Aggressive secularism or a new role for religion

Britain’s secular liberal establishment appears horrified by the Pope’s comments, and those of his advisor Cardinal Walter Kasper, about Britain’s secular society. The Pope said in his opening speech in the UK “Today, the United Kingdom strives to be a modern and multicultural society…In this challenging enterprise, may it always maintain its respect for those traditional values and cultural expressions that more aggressive forms of secularism no longer value or even tolerate.”

Cardinal Kasper wrote on the eve of the Pope’s visit that “an aggressive new atheism has spread through Britain. If, for example, you wear a cross on British Airways, you are discriminated against.”

This trend has emerged strongly since 9/11 and led to a magnificent double standard. A letter in the Guardian on 15th September 2010 signed by secular evangelists such as Stephen Fry, Professor Richard Dawkins, Professor AC Grayling, Lord Avebury, and Peter Tatchell amongst others denounced the invitation of a state visit for the Pope and included in their reasoning the Pope’s illiberal views. It would be hard to find a letter with the same spectrum of signatories opposing the visits and hospitality shared between British governments and dictators across the world who actively torture and repress their own people.

In Britain, Europe and the United States secular liberal states are proving ever more their intolerance of people of all faiths – frequently ridiculing and demeaning adherents of religions – but most especially Islam.

Anyone who has witnessed calls for bans on hijabs and niqabs across Europe, as well as minarets; protests against mosques by right wing groups in Britain and even a call to ban the Quran in Holland will recognise an aggressive, unpleasant, even supremacist secular liberalism.

A new role for religion

Aggressive secularism stems from ignorance, fear and dogmatism. Over two centuries after the enlightenment, secular free market liberalism dominates in just about every important nation, yet the secular agenda seems to have stalled. Cynicism has surged. The sense of a strong society is diminishing. And when people are asked about how happy they are, the negativity is electric.

Yet, despite unprecedented prosperity and mass education, it is religion that is today providing a more confident, global and ethical vision, finding traction among all peoples, irrespective of race, colour, sex, age or geography. For supporters of a movement that is supposed to have lost the battle of ideas, religionists have been proving the soothsayers wrong. Why is this?

Firstly, more religious people are now questioning why their values should be suppressed within the public arena. History has taught us that some of the greatest social advancements were made by people motivated by their religious beliefs. The provision of economic and political rights for women in Islamic countries in the seventh century, the abolition of slavery in the UK, civil rights in America: all were done by people with impeccable religious credentials.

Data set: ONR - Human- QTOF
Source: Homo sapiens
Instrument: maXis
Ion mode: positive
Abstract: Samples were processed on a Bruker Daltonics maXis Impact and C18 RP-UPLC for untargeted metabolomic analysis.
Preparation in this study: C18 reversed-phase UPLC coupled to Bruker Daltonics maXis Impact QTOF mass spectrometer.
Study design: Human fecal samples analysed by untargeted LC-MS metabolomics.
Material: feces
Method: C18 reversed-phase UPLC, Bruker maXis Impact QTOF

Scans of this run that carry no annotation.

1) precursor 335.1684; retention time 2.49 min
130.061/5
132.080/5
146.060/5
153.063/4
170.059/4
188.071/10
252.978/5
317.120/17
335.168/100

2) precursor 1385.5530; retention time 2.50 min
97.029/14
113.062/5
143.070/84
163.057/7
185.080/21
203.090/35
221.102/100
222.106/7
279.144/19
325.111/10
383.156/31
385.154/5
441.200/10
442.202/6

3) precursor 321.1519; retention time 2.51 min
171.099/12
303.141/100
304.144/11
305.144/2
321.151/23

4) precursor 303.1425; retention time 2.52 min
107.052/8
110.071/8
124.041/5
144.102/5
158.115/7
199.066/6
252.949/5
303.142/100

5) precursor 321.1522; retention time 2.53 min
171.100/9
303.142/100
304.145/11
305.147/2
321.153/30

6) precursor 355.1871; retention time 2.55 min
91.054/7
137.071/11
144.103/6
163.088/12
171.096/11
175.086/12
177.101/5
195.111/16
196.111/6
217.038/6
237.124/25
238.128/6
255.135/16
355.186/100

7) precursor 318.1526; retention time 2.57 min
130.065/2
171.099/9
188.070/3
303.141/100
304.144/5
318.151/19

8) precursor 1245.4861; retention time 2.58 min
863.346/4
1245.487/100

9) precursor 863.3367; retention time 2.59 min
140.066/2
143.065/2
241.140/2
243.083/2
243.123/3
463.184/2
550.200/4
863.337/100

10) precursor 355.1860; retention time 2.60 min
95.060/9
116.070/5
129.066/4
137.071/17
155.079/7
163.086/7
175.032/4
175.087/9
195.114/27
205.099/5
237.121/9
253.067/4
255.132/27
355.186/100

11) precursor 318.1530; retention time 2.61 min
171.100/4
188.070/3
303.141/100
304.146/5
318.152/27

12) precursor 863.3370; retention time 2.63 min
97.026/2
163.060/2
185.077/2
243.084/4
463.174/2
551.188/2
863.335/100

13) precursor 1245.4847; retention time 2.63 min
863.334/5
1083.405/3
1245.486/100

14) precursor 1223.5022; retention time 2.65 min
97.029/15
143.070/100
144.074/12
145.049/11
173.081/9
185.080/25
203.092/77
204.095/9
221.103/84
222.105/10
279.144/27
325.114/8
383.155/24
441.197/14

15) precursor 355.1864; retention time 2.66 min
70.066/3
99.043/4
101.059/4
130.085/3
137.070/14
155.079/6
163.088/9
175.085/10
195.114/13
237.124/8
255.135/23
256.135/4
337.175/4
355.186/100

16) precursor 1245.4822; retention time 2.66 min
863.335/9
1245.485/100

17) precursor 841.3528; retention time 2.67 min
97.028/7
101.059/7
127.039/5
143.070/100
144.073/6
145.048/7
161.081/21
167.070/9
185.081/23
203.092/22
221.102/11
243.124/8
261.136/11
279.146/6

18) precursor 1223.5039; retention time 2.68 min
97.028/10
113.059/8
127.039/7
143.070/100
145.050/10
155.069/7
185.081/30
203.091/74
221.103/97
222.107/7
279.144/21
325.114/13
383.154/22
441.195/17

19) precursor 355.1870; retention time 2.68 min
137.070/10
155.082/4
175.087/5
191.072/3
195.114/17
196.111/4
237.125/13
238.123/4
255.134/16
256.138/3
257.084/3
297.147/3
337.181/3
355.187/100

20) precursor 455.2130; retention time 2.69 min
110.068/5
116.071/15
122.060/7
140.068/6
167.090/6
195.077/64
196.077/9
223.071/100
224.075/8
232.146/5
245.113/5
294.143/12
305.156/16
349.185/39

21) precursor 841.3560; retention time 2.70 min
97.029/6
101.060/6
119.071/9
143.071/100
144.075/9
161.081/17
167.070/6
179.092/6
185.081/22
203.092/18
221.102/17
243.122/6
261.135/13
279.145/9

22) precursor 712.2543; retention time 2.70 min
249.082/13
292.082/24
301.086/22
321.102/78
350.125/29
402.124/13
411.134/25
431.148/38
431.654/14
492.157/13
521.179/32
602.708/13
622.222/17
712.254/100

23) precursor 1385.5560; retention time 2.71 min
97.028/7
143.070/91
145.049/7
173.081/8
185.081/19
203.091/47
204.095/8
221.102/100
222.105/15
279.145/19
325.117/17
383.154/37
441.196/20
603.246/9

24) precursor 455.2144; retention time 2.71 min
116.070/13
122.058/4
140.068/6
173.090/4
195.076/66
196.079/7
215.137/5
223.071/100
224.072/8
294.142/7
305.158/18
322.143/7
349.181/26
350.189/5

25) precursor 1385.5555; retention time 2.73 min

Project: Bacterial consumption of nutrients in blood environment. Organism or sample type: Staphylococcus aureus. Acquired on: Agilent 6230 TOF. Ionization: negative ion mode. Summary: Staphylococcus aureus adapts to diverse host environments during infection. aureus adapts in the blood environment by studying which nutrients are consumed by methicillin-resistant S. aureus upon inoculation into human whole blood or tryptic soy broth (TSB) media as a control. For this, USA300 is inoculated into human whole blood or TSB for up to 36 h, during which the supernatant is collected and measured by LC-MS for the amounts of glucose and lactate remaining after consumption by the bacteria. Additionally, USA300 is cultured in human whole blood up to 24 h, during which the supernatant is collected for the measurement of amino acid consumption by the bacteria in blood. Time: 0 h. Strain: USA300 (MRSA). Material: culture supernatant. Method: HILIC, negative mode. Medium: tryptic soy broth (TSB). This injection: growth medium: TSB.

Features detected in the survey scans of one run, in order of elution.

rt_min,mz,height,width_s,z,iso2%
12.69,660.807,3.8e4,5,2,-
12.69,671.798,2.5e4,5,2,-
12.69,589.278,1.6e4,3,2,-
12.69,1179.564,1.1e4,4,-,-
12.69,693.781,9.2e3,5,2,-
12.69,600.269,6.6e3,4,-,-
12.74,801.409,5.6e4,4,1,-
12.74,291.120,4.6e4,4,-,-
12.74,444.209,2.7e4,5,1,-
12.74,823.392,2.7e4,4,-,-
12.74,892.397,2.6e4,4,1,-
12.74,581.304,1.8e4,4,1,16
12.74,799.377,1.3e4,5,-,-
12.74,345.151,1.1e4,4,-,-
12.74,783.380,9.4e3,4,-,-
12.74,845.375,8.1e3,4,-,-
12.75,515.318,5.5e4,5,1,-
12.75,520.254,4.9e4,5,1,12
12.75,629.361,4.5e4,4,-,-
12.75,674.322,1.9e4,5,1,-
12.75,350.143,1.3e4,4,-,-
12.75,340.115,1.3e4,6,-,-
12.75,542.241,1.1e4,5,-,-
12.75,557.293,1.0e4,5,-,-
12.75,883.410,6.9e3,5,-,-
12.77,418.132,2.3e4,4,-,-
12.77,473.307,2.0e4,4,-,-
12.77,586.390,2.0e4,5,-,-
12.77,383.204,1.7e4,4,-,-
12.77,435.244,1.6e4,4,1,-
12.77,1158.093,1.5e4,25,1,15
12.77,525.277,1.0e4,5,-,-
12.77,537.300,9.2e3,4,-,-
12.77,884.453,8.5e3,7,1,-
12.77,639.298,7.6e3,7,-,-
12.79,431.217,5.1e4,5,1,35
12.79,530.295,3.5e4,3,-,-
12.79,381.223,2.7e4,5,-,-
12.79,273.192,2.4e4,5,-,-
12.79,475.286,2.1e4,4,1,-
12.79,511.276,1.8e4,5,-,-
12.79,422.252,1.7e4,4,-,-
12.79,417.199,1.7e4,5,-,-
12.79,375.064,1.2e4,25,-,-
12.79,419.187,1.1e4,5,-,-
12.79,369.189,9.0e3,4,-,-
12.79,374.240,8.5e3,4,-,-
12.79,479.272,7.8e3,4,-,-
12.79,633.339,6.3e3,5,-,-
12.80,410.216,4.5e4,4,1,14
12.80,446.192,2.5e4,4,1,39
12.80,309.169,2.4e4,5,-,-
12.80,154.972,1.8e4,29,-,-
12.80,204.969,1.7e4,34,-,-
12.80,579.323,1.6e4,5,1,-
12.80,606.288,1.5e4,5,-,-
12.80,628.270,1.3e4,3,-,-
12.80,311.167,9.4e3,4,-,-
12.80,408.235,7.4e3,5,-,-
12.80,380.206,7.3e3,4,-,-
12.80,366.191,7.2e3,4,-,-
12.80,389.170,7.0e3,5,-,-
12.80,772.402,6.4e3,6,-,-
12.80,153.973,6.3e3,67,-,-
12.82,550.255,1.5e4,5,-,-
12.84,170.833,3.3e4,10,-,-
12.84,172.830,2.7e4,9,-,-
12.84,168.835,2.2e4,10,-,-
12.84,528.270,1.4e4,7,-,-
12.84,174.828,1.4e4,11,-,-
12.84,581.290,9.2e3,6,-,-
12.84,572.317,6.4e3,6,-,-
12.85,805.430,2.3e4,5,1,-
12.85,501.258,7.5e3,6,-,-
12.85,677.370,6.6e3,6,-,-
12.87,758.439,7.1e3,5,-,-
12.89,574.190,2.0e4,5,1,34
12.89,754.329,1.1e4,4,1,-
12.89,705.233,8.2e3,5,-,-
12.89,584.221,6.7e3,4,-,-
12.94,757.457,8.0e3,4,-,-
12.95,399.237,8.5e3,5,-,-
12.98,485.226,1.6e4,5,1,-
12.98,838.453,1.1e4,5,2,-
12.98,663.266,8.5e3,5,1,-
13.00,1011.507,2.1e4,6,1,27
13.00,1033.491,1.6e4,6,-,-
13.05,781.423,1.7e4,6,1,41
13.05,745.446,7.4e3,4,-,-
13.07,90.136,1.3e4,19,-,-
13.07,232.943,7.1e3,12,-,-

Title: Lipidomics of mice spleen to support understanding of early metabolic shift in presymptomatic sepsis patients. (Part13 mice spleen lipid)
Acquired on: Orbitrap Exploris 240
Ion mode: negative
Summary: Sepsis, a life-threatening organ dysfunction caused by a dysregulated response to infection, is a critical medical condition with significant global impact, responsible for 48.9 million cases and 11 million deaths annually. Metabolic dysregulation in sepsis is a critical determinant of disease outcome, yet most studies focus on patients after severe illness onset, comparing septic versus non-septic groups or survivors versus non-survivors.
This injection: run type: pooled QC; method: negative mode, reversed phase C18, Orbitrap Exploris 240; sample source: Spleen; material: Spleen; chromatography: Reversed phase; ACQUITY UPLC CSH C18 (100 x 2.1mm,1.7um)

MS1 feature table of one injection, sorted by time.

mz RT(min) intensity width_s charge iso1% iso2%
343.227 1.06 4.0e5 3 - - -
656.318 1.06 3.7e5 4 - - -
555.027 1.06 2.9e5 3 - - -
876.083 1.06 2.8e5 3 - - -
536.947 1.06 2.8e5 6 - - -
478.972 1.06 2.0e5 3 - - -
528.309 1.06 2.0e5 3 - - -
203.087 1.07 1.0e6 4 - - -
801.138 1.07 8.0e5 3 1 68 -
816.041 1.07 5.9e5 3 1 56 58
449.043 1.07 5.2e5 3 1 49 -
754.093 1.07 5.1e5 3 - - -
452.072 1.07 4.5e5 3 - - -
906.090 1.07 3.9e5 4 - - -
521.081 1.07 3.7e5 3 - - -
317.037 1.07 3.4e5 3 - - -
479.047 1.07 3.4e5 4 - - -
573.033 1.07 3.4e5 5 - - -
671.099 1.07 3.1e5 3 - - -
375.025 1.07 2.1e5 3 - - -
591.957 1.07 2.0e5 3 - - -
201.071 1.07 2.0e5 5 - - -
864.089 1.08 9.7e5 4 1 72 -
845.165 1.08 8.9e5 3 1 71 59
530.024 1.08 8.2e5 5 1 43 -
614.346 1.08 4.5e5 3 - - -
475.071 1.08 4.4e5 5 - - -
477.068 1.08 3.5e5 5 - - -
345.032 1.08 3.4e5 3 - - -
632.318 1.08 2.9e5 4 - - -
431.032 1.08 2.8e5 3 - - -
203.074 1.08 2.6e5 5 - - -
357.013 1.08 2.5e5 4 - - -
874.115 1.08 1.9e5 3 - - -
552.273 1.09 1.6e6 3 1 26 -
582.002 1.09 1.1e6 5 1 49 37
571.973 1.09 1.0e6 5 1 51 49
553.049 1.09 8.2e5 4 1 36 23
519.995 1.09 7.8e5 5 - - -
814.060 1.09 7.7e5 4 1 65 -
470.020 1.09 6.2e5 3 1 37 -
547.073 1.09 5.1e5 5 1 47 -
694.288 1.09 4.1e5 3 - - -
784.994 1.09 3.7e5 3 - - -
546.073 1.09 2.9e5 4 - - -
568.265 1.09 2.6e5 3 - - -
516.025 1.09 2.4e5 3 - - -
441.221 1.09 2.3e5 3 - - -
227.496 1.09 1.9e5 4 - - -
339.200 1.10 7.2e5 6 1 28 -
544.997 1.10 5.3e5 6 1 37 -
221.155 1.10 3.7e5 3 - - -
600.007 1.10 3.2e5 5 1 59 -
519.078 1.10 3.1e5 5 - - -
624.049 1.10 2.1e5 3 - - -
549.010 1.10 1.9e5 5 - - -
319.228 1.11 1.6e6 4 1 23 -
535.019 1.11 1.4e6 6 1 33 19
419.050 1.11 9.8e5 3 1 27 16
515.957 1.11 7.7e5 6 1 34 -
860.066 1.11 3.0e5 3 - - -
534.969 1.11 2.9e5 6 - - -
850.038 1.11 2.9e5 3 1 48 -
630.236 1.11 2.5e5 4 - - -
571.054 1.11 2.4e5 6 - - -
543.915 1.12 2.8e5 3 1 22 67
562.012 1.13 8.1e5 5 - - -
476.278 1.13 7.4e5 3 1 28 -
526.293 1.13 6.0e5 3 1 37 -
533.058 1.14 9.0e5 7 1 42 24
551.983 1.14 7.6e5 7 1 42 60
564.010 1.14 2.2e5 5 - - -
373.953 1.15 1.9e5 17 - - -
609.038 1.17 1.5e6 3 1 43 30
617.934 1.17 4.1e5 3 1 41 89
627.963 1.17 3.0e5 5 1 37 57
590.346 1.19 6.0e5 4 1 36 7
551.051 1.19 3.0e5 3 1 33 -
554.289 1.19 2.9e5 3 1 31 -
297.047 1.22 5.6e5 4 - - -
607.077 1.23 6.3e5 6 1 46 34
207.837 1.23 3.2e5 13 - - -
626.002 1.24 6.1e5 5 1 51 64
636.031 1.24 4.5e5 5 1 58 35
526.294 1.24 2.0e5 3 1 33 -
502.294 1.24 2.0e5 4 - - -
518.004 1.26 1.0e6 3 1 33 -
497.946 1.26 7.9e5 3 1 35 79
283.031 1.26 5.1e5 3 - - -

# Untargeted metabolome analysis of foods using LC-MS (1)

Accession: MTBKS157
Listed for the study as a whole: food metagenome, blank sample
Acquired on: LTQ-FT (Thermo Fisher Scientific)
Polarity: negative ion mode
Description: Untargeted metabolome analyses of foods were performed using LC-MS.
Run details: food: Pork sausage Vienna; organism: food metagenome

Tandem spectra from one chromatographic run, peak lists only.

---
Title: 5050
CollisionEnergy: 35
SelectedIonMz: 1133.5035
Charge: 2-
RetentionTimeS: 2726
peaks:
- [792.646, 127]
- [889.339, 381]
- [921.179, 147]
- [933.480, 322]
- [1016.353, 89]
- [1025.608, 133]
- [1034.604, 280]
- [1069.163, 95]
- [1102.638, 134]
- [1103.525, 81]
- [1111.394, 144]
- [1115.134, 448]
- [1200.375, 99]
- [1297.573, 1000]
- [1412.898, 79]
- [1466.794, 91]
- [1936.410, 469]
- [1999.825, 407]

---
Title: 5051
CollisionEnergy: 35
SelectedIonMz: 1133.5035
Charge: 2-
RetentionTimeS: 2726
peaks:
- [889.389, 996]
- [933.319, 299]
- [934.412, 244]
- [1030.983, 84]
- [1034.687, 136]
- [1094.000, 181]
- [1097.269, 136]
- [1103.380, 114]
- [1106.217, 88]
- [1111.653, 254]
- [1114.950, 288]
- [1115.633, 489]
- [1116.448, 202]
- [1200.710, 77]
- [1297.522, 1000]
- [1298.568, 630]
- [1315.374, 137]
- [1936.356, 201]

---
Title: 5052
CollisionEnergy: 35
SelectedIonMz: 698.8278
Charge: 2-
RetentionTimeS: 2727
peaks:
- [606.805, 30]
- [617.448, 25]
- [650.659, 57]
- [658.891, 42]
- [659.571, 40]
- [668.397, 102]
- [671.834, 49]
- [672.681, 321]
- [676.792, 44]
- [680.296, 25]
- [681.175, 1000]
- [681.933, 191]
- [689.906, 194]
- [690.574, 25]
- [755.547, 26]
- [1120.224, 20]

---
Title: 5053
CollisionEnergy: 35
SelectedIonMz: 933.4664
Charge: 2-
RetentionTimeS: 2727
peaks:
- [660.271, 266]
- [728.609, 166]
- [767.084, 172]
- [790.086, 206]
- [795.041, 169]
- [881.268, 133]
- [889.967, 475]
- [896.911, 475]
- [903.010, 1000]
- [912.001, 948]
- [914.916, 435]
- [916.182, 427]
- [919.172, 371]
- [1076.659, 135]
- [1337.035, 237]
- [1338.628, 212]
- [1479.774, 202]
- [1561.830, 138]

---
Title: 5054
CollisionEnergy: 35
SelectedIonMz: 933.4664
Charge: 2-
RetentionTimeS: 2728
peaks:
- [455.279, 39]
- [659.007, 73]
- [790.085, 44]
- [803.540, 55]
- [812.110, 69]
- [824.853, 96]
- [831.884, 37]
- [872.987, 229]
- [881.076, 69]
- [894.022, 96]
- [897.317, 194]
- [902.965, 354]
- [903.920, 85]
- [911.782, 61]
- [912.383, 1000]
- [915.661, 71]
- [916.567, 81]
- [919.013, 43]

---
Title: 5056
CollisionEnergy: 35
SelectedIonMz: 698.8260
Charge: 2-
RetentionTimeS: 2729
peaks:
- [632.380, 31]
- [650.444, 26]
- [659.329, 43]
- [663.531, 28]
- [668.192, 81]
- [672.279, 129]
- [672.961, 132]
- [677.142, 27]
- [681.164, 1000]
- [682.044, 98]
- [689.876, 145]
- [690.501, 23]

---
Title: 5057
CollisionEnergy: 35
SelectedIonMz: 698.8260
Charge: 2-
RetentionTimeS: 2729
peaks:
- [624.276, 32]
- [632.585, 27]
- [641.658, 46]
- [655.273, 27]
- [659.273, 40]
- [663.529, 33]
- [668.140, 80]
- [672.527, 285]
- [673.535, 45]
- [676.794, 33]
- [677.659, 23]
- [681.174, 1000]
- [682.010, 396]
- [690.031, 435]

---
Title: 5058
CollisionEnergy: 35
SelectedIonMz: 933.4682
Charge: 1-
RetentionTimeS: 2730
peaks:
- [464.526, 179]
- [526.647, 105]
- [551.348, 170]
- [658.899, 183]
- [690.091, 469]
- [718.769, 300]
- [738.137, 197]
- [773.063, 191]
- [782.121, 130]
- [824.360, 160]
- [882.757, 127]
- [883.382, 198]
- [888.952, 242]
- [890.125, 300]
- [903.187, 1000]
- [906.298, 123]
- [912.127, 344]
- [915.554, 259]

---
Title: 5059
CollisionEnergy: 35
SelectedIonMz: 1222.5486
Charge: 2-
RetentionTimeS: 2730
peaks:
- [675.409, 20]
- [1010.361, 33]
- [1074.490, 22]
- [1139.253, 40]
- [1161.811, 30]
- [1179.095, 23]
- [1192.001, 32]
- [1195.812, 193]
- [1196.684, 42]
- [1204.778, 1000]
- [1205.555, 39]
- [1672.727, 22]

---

If some secularists had had their way, the activism of our Prophet Muhammad (peace be upon him), and the campaigning of William Wilberforce or Martin Luther King would be whitewashed from history.

Secondly, despite historical attempts to generalise, many are now rejecting the absurd claim that religion stifles intellectual inquiry. We often hear dire warnings from western capitals about the dangers of the re-emergence of an Islamic caliphate. Yet it is almost undisputed that in its heyday, the caliphate was at the forefront of scientific advancement and community cohesion (contradicting the myth that religious-based systems oppress other faiths).

Thirdly, many are attracted to religion in the West because of what they see as an emerging social malaise and spiritual void. For them, modern society should aspire to be about more than GDP and rabid individualism. This has motivated many to articulate fresh ideas about work-life balance, racism, poverty alleviation and a more just foreign policy.

Lastly, people are rejecting the stale choice of religious fundamentalism versus intolerance. The debate is now centred on competing visions as to how best to achieve the universal ends of prosperity, security and education. But some liberal fundamentalists prefer to use secular society as an overarching ideology to marginalise any kind of religious influence.

Perhaps now is the time for everyone to formulate new paradigms, rather than to fight old culture wars.

For real answers and a real alternative, people need to look at what Islam offers.

See also:

Democracy in Crisis

The Global Financial Crisis

7 Comments

  1. H Khan says:

    “But some liberal fundamentalists prefer to use secular society as an overarching ideology to marginalise any kind of religious influence.”

    They proclaim: ‘You are Free, as long as your brand of freedom is SUBJUGATED to the secular viewpoint’.

    On the contrary, Muslims, under the Caliphate would project the Shari’ah as an ‘overarching religious influence’ on the entire land under its domain; thereby curtailing such “rabid individualism.”

    That’s not to deny the individual, right of choice, as Allah (swt) Himself declared,